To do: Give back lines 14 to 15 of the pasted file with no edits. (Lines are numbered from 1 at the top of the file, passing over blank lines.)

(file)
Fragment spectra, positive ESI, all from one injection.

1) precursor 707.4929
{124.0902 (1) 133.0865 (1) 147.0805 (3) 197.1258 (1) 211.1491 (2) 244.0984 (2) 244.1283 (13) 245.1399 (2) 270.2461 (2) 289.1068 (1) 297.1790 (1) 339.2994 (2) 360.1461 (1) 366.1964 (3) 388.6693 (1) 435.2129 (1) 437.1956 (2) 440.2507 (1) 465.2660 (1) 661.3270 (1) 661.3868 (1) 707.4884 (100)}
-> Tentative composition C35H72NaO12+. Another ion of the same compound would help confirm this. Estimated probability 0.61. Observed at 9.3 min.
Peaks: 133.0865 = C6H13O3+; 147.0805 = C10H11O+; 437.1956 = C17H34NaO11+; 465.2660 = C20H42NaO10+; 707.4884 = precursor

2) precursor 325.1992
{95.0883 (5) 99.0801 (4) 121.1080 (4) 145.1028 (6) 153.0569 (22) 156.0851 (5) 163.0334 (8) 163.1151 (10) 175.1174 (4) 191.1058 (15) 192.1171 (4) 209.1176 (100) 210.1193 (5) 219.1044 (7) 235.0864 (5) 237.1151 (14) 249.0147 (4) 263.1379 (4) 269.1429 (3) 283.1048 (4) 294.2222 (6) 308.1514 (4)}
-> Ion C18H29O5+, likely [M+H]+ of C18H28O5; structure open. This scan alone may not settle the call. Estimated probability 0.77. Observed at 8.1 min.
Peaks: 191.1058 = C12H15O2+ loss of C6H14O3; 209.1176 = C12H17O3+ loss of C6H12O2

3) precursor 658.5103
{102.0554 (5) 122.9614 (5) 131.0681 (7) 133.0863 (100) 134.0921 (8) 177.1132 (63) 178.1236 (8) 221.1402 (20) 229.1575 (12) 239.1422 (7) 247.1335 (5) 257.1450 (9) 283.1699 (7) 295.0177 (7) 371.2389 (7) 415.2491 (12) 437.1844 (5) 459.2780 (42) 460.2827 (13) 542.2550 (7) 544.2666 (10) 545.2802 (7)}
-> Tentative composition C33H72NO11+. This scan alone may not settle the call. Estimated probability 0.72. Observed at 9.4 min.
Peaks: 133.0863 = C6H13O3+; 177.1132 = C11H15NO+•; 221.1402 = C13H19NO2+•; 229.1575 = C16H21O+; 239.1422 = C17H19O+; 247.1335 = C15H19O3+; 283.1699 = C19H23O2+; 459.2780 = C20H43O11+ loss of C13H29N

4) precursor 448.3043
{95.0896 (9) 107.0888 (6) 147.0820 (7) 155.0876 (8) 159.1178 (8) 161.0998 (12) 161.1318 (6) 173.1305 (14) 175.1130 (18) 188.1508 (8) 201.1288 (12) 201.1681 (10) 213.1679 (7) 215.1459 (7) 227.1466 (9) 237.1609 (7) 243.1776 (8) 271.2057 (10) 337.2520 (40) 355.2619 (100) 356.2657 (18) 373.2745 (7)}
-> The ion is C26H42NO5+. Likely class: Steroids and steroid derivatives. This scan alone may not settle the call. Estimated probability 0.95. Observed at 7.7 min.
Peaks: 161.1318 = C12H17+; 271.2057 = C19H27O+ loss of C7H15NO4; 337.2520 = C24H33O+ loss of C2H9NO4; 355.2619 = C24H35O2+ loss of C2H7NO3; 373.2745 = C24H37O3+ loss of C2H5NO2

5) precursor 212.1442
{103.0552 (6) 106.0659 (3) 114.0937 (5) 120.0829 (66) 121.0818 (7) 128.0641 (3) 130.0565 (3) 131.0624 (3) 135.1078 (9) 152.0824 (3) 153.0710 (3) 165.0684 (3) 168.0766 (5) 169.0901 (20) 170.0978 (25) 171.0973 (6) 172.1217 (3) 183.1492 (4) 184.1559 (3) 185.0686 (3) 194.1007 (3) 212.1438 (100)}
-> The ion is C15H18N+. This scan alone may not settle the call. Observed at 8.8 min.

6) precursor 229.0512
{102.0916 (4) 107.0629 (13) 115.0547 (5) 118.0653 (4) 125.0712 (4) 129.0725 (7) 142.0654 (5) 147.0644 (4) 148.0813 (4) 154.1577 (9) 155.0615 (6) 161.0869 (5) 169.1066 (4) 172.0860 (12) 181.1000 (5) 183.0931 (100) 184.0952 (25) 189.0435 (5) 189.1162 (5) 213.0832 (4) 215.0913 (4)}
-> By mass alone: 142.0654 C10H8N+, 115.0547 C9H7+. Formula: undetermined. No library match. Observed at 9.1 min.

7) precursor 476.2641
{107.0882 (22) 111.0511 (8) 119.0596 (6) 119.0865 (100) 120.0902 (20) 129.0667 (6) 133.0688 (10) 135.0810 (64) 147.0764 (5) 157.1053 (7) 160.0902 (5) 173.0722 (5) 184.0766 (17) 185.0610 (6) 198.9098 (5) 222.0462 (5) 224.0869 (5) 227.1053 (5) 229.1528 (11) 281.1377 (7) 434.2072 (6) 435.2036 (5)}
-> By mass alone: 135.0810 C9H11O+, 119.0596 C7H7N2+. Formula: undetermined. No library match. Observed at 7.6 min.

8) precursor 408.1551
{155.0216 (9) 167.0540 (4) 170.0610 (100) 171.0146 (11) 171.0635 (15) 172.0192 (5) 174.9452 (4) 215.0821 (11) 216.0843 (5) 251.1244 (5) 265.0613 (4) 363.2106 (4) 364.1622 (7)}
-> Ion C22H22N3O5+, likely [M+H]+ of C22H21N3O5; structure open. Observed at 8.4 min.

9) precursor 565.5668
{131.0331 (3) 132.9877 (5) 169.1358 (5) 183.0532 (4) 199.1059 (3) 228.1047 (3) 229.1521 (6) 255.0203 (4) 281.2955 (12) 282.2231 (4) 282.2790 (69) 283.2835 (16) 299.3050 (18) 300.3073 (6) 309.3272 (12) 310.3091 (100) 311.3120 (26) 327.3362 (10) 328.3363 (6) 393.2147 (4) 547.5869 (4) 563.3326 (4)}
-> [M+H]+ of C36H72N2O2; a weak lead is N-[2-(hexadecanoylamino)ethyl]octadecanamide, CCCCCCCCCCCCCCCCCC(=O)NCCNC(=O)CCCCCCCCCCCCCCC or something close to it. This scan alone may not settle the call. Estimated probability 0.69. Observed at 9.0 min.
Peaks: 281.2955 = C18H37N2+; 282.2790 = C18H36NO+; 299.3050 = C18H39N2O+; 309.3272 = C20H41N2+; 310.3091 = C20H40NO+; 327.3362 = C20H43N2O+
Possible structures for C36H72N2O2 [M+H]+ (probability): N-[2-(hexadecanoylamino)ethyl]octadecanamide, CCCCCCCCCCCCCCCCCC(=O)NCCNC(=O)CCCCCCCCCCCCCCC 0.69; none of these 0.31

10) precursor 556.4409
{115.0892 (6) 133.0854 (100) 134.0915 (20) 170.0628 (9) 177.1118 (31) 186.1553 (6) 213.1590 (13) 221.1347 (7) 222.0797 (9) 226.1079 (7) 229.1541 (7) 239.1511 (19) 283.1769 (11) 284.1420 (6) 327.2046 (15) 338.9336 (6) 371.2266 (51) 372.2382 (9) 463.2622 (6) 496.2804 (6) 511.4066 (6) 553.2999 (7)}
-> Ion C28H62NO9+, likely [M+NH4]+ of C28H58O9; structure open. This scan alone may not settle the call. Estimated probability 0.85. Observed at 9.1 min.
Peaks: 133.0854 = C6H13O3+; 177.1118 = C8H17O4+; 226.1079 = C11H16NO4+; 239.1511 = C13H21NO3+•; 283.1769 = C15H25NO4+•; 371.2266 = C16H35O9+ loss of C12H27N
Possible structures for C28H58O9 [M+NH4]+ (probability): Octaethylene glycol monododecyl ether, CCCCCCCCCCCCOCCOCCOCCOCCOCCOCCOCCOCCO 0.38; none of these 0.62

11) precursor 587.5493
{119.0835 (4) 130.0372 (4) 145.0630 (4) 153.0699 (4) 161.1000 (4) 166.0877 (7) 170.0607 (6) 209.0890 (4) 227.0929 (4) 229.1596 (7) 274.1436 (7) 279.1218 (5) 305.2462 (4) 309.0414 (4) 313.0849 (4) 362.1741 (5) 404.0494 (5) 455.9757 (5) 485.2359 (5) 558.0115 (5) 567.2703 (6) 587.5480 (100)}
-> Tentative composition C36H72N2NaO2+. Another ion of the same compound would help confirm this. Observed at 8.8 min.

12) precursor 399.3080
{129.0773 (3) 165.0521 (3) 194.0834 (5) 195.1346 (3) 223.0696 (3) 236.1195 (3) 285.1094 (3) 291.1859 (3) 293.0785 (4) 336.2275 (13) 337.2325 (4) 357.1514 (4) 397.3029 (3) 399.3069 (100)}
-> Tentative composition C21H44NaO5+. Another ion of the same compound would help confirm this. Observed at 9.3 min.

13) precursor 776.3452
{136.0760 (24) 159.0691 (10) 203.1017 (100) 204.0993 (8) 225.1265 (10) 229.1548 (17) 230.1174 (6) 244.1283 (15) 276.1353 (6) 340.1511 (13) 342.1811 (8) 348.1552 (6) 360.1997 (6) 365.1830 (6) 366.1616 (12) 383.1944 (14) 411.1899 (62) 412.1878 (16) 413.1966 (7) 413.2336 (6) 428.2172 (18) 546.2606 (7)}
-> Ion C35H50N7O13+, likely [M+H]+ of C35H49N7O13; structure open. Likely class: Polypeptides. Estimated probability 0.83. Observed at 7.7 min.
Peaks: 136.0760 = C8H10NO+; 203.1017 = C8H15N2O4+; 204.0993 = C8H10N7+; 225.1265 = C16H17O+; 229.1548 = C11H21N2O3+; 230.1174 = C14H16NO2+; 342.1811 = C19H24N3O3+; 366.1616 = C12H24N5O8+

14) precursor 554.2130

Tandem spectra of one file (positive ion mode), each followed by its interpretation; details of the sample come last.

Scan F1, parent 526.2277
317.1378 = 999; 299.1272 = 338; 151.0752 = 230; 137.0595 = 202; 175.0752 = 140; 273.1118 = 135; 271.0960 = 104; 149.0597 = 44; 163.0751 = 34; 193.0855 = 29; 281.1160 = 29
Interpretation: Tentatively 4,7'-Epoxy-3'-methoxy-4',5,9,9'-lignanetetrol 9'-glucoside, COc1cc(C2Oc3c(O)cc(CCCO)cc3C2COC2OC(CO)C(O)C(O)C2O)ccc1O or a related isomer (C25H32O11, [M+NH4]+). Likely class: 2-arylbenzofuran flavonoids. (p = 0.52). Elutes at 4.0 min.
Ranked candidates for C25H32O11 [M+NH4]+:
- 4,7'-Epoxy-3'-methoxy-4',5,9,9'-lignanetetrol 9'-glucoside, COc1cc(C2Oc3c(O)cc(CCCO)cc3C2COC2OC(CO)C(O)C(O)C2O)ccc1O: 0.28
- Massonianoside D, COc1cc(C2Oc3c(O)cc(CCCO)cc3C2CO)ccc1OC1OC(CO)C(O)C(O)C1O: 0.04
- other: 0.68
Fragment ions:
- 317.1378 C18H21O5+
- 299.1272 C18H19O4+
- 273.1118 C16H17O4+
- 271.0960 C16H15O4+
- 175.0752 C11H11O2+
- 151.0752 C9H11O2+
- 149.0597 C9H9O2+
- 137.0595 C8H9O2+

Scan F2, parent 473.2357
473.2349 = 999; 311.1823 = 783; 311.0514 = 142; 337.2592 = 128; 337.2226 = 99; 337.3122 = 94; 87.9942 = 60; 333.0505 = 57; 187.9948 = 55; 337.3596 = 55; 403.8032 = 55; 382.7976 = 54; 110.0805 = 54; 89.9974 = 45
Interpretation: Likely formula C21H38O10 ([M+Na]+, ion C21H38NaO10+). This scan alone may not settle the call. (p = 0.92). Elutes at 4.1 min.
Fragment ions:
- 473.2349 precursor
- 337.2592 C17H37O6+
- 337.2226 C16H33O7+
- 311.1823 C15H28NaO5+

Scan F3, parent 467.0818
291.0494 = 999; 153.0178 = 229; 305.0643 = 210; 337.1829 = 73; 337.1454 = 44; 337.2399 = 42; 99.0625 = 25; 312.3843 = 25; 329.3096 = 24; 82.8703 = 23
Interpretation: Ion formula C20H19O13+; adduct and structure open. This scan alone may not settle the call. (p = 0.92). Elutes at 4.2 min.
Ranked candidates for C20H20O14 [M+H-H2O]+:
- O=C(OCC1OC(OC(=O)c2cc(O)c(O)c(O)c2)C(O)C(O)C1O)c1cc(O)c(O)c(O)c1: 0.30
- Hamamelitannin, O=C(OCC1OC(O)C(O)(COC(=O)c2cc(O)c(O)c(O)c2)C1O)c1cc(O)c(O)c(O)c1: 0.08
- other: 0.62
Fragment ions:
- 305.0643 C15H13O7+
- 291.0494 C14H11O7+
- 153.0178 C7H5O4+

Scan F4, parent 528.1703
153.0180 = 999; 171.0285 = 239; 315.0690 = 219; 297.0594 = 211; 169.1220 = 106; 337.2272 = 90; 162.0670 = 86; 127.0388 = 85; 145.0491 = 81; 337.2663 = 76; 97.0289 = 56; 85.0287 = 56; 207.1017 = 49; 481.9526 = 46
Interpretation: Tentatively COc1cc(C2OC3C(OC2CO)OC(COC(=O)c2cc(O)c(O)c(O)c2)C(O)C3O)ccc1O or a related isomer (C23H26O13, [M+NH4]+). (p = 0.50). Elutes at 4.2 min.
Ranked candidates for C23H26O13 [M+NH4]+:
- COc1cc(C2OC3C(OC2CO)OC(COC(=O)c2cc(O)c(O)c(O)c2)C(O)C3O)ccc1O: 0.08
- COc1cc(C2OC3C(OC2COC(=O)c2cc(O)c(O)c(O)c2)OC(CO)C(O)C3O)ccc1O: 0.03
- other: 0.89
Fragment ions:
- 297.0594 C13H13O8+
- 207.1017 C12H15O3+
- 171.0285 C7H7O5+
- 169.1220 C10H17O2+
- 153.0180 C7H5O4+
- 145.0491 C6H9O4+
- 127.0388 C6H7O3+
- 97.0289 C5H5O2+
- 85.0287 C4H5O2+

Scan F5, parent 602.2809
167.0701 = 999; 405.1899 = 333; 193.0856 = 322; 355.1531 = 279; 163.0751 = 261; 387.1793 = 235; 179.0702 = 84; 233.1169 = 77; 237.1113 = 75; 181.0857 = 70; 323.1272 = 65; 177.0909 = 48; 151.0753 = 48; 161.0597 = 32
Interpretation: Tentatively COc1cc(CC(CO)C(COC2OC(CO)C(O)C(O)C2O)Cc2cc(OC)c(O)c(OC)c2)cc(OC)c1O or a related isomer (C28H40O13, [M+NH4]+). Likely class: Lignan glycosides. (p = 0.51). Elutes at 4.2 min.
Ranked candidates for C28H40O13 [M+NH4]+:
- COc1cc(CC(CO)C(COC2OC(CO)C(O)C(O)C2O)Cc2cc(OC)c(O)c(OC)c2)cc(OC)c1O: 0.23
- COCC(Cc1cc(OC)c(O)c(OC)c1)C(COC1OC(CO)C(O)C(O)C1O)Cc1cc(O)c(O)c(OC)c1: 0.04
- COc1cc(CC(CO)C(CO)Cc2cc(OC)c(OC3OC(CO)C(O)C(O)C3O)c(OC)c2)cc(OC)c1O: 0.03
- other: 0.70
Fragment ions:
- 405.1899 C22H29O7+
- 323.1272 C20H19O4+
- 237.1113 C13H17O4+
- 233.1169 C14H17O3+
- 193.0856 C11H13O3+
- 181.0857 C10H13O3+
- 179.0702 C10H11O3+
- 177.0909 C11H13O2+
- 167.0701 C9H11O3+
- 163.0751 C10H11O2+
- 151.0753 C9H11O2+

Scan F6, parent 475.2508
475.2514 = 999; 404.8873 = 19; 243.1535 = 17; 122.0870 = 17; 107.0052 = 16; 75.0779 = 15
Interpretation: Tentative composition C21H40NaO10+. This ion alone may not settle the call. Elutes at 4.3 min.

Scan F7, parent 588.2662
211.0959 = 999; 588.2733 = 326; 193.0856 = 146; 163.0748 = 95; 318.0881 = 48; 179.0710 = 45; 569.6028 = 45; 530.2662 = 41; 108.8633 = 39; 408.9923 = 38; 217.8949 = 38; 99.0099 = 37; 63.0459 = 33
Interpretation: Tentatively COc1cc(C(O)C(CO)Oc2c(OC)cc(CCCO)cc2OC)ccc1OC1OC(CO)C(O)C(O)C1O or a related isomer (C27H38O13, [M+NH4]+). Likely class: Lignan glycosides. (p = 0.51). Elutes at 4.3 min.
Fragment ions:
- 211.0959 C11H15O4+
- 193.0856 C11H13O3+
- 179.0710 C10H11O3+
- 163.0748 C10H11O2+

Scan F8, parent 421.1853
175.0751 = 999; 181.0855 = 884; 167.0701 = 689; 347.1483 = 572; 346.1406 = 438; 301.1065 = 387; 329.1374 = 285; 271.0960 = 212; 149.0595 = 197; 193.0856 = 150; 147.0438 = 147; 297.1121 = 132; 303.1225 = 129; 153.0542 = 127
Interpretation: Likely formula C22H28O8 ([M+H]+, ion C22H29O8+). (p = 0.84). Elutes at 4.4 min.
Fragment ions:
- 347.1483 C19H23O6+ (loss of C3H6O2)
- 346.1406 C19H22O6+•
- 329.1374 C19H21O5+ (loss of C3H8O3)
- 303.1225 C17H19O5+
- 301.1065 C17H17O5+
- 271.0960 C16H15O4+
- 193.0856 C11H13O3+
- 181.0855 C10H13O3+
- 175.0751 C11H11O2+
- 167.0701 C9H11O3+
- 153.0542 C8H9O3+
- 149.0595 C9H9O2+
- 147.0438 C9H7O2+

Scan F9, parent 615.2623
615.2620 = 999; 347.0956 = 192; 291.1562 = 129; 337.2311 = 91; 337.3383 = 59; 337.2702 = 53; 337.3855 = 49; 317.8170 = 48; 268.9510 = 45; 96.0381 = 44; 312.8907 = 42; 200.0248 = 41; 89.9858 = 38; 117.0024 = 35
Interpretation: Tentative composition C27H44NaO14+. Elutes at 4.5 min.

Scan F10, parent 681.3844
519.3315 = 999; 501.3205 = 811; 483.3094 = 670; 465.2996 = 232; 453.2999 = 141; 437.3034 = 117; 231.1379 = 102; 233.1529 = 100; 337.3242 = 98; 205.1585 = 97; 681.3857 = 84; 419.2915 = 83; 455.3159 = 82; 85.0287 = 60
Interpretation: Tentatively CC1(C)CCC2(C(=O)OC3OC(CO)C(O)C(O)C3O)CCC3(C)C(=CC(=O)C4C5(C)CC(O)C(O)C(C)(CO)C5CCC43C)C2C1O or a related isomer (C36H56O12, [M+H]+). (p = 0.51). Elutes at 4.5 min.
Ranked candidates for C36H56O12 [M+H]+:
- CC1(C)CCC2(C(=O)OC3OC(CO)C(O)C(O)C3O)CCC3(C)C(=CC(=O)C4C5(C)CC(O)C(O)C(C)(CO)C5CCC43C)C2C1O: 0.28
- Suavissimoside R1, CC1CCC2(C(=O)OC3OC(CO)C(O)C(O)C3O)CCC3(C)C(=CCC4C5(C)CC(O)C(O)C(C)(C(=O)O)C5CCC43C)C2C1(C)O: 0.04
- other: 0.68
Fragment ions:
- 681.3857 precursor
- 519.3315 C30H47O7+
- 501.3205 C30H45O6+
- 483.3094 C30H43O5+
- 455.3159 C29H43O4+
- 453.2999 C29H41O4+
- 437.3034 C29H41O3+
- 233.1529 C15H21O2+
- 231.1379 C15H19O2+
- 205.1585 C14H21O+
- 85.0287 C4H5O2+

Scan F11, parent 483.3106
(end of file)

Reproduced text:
4) precursor 448.3043
{95.0896 (9) 107.0888 (6) 147.0820 (7) 155.0876 (8) 159.1178 (8) 161.0998 (12) 161.1318 (6) 173.1305 (14) 175.1130 (18) 188.1508 (8) 201.1288 (12) 201.1681 (10) 213.1679 (7) 215.1459 (7) 227.1466 (9) 237.1609 (7) 243.1776 (8) 271.2057 (10) 337.2520 (40) 355.2619 (100) 356.2657 (18) 373.2745 (7)}